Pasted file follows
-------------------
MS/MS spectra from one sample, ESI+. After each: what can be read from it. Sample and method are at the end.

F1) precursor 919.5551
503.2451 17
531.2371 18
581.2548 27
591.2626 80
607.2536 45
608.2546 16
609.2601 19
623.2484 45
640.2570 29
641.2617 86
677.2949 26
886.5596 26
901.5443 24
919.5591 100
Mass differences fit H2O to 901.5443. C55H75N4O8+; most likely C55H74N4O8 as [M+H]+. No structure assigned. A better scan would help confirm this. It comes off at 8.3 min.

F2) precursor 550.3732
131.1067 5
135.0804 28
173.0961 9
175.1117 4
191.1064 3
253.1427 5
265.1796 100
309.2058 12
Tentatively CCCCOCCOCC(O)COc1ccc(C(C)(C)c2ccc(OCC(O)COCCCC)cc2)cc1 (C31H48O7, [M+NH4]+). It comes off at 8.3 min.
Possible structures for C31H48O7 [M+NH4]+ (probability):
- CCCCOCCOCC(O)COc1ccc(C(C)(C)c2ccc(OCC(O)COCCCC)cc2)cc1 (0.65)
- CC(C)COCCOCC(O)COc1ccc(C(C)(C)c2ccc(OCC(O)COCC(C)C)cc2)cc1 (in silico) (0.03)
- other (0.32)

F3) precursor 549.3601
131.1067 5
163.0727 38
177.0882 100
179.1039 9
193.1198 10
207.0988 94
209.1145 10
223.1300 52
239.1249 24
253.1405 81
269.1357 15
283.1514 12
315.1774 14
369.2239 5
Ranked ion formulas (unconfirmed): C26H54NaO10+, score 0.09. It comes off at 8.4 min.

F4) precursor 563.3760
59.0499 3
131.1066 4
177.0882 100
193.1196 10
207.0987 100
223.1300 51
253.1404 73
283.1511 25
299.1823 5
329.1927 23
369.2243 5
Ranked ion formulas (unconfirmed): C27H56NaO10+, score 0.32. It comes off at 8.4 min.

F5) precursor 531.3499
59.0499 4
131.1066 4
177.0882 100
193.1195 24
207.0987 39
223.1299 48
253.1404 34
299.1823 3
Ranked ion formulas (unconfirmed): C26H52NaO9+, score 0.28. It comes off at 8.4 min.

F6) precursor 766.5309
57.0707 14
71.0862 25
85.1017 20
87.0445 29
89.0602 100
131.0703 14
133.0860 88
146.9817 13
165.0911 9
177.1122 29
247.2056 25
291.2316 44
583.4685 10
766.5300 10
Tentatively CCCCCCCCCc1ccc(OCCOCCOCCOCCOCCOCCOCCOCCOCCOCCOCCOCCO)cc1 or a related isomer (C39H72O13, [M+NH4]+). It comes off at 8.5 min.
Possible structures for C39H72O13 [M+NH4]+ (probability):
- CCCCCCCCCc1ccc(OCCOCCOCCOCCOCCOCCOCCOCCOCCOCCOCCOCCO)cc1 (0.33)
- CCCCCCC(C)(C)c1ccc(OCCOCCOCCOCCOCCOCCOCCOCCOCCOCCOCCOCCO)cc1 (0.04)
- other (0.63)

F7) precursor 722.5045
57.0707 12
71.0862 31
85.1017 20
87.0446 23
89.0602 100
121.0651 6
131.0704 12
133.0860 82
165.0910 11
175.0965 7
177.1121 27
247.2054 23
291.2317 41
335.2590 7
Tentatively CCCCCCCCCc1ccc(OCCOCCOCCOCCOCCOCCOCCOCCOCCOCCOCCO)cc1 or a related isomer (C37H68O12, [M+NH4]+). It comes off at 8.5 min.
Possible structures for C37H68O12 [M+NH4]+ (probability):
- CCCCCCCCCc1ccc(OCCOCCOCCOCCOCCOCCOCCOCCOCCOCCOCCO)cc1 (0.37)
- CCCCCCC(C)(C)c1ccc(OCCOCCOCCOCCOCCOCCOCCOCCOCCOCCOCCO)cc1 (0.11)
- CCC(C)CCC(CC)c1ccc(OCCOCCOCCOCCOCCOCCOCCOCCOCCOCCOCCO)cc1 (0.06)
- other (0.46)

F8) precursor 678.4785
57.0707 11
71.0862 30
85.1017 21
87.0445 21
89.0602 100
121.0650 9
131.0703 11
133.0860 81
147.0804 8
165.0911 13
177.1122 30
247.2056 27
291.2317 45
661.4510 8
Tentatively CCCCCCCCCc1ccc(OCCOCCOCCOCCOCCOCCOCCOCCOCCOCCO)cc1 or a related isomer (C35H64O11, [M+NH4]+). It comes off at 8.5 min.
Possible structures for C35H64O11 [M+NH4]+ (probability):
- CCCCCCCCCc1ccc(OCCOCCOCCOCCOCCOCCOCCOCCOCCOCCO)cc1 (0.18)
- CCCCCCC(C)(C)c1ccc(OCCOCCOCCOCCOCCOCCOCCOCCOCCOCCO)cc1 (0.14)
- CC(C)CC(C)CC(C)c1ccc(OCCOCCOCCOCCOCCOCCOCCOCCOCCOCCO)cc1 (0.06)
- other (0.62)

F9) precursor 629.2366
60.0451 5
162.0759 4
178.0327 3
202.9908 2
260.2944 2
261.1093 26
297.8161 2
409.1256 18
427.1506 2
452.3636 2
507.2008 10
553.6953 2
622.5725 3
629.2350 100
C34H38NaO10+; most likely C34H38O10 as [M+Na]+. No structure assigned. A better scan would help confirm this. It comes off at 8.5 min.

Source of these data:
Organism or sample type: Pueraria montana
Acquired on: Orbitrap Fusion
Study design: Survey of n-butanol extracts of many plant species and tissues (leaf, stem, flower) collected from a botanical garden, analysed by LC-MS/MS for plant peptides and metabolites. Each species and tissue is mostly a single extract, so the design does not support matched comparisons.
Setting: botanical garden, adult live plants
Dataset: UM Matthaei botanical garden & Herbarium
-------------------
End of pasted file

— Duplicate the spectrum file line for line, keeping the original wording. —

MS/MS spectra from one sample, ESI+. After each: what can be read from it. Sample and method are at the end.

F1) precursor 919.5551
503.2451 17
531.2371 18
581.2548 27
591.2626 80
607.2536 45
608.2546 16
609.2601 19
623.2484 45
640.2570 29
641.2617 86
677.2949 26
886.5596 26
901.5443 24
919.5591 100
Mass differences fit H2O to 901.5443. C55H75N4O8+; most likely C55H74N4O8 as [M+H]+. No structure assigned. A better scan would help confirm this. It comes off at 8.3 min.

F2) precursor 550.3732
131.1067 5
135.0804 28
173.0961 9
175.1117 4
191.1064 3
253.1427 5
265.1796 100
309.2058 12
Tentatively CCCCOCCOCC(O)COc1ccc(C(C)(C)c2ccc(OCC(O)COCCCC)cc2)cc1 (C31H48O7, [M+NH4]+). It comes off at 8.3 min.
Possible structures for C31H48O7 [M+NH4]+ (probability):
- CCCCOCCOCC(O)COc1ccc(C(C)(C)c2ccc(OCC(O)COCCCC)cc2)cc1 (0.65)
- CC(C)COCCOCC(O)COc1ccc(C(C)(C)c2ccc(OCC(O)COCC(C)C)cc2)cc1 (in silico) (0.03)
- other (0.32)

F3) precursor 549.3601
131.1067 5
163.0727 38
177.0882 100
179.1039 9
193.1198 10
207.0988 94
209.1145 10
223.1300 52
239.1249 24
253.1405 81
269.1357 15
283.1514 12
315.1774 14
369.2239 5
Ranked ion formulas (unconfirmed): C26H54NaO10+, score 0.09. It comes off at 8.4 min.

F4) precursor 563.3760
59.0499 3
131.1066 4
177.0882 100
193.1196 10
207.0987 100
223.1300 51
253.1404 73
283.1511 25
299.1823 5
329.1927 23
369.2243 5
Ranked ion formulas (unconfirmed): C27H56NaO10+, score 0.32. It comes off at 8.4 min.

F5) precursor 531.3499
59.0499 4
131.1066 4
177.0882 100
193.1195 24
207.0987 39
223.1299 48
253.1404 34
299.1823 3
Ranked ion formulas (unconfirmed): C26H52NaO9+, score 0.28. It comes off at 8.4 min.

F6) precursor 766.5309
57.0707 14
71.0862 25
85.1017 20
87.0445 29
89.0602 100
131.0703 14
133.0860 88
146.9817 13
165.0911 9
177.1122 29
247.2056 25
291.2316 44
583.4685 10
766.5300 10
Tentatively CCCCCCCCCc1ccc(OCCOCCOCCOCCOCCOCCOCCOCCOCCOCCOCCOCCO)cc1 or a related isomer (C39H72O13, [M+NH4]+). It comes off at 8.5 min.
Possible structures for C39H72O13 [M+NH4]+ (probability):
- CCCCCCCCCc1ccc(OCCOCCOCCOCCOCCOCCOCCOCCOCCOCCOCCOCCO)cc1 (0.33)
- CCCCCCC(C)(C)c1ccc(OCCOCCOCCOCCOCCOCCOCCOCCOCCOCCOCCOCCO)cc1 (0.04)
- other (0.63)

F7) precursor 722.5045
57.0707 12
71.0862 31
85.1017 20
87.0446 23
89.0602 100
121.0651 6
131.0704 12
133.0860 82
165.0910 11
175.0965 7
177.1121 27
247.2054 23
291.2317 41
335.2590 7
Tentatively CCCCCCCCCc1ccc(OCCOCCOCCOCCOCCOCCOCCOCCOCCOCCOCCO)cc1 or a related isomer (C37H68O12, [M+NH4]+). It comes off at 8.5 min.
Possible structures for C37H68O12 [M+NH4]+ (probability):
- CCCCCCCCCc1ccc(OCCOCCOCCOCCOCCOCCOCCOCCOCCOCCOCCO)cc1 (0.37)
- CCCCCCC(C)(C)c1ccc(OCCOCCOCCOCCOCCOCCOCCOCCOCCOCCOCCO)cc1 (0.11)
- CCC(C)CCC(CC)c1ccc(OCCOCCOCCOCCOCCOCCOCCOCCOCCOCCOCCO)cc1 (0.06)
- other (0.46)

F8) precursor 678.4785
57.0707 11
71.0862 30
85.1017 21
87.0445 21
89.0602 100
121.0650 9
131.0703 11
133.0860 81
147.0804 8
165.0911 13
177.1122 30
247.2056 27
291.2317 45
661.4510 8
Tentatively CCCCCCCCCc1ccc(OCCOCCOCCOCCOCCOCCOCCOCCOCCOCCO)cc1 or a related isomer (C35H64O11, [M+NH4]+). It comes off at 8.5 min.
Possible structures for C35H64O11 [M+NH4]+ (probability):
- CCCCCCCCCc1ccc(OCCOCCOCCOCCOCCOCCOCCOCCOCCOCCO)cc1 (0.18)
- CCCCCCC(C)(C)c1ccc(OCCOCCOCCOCCOCCOCCOCCOCCOCCOCCO)cc1 (0.14)
- CC(C)CC(C)CC(C)c1ccc(OCCOCCOCCOCCOCCOCCOCCOCCOCCOCCO)cc1 (0.06)
- other (0.62)

F9) precursor 629.2366
60.0451 5
162.0759 4
178.0327 3
202.9908 2
260.2944 2
261.1093 26
297.8161 2
409.1256 18
427.1506 2
452.3636 2
507.2008 10
553.6953 2
622.5725 3
629.2350 100
C34H38NaO10+; most likely C34H38O10 as [M+Na]+. No structure assigned. A better scan would help confirm this. It comes off at 8.5 min.

Source of these data:
Organism or sample type: Pueraria montana
Acquired on: Orbitrap Fusion
Study design: Survey of n-butanol extracts of many plant species and tissues (leaf, stem, flower) collected from a botanical garden, analysed by LC-MS/MS for plant peptides and metabolites. Each species and tissue is mostly a single extract, so the design does not support matched comparisons.
Setting: botanical garden, adult live plants
Dataset: UM Matthaei botanical garden & Herbarium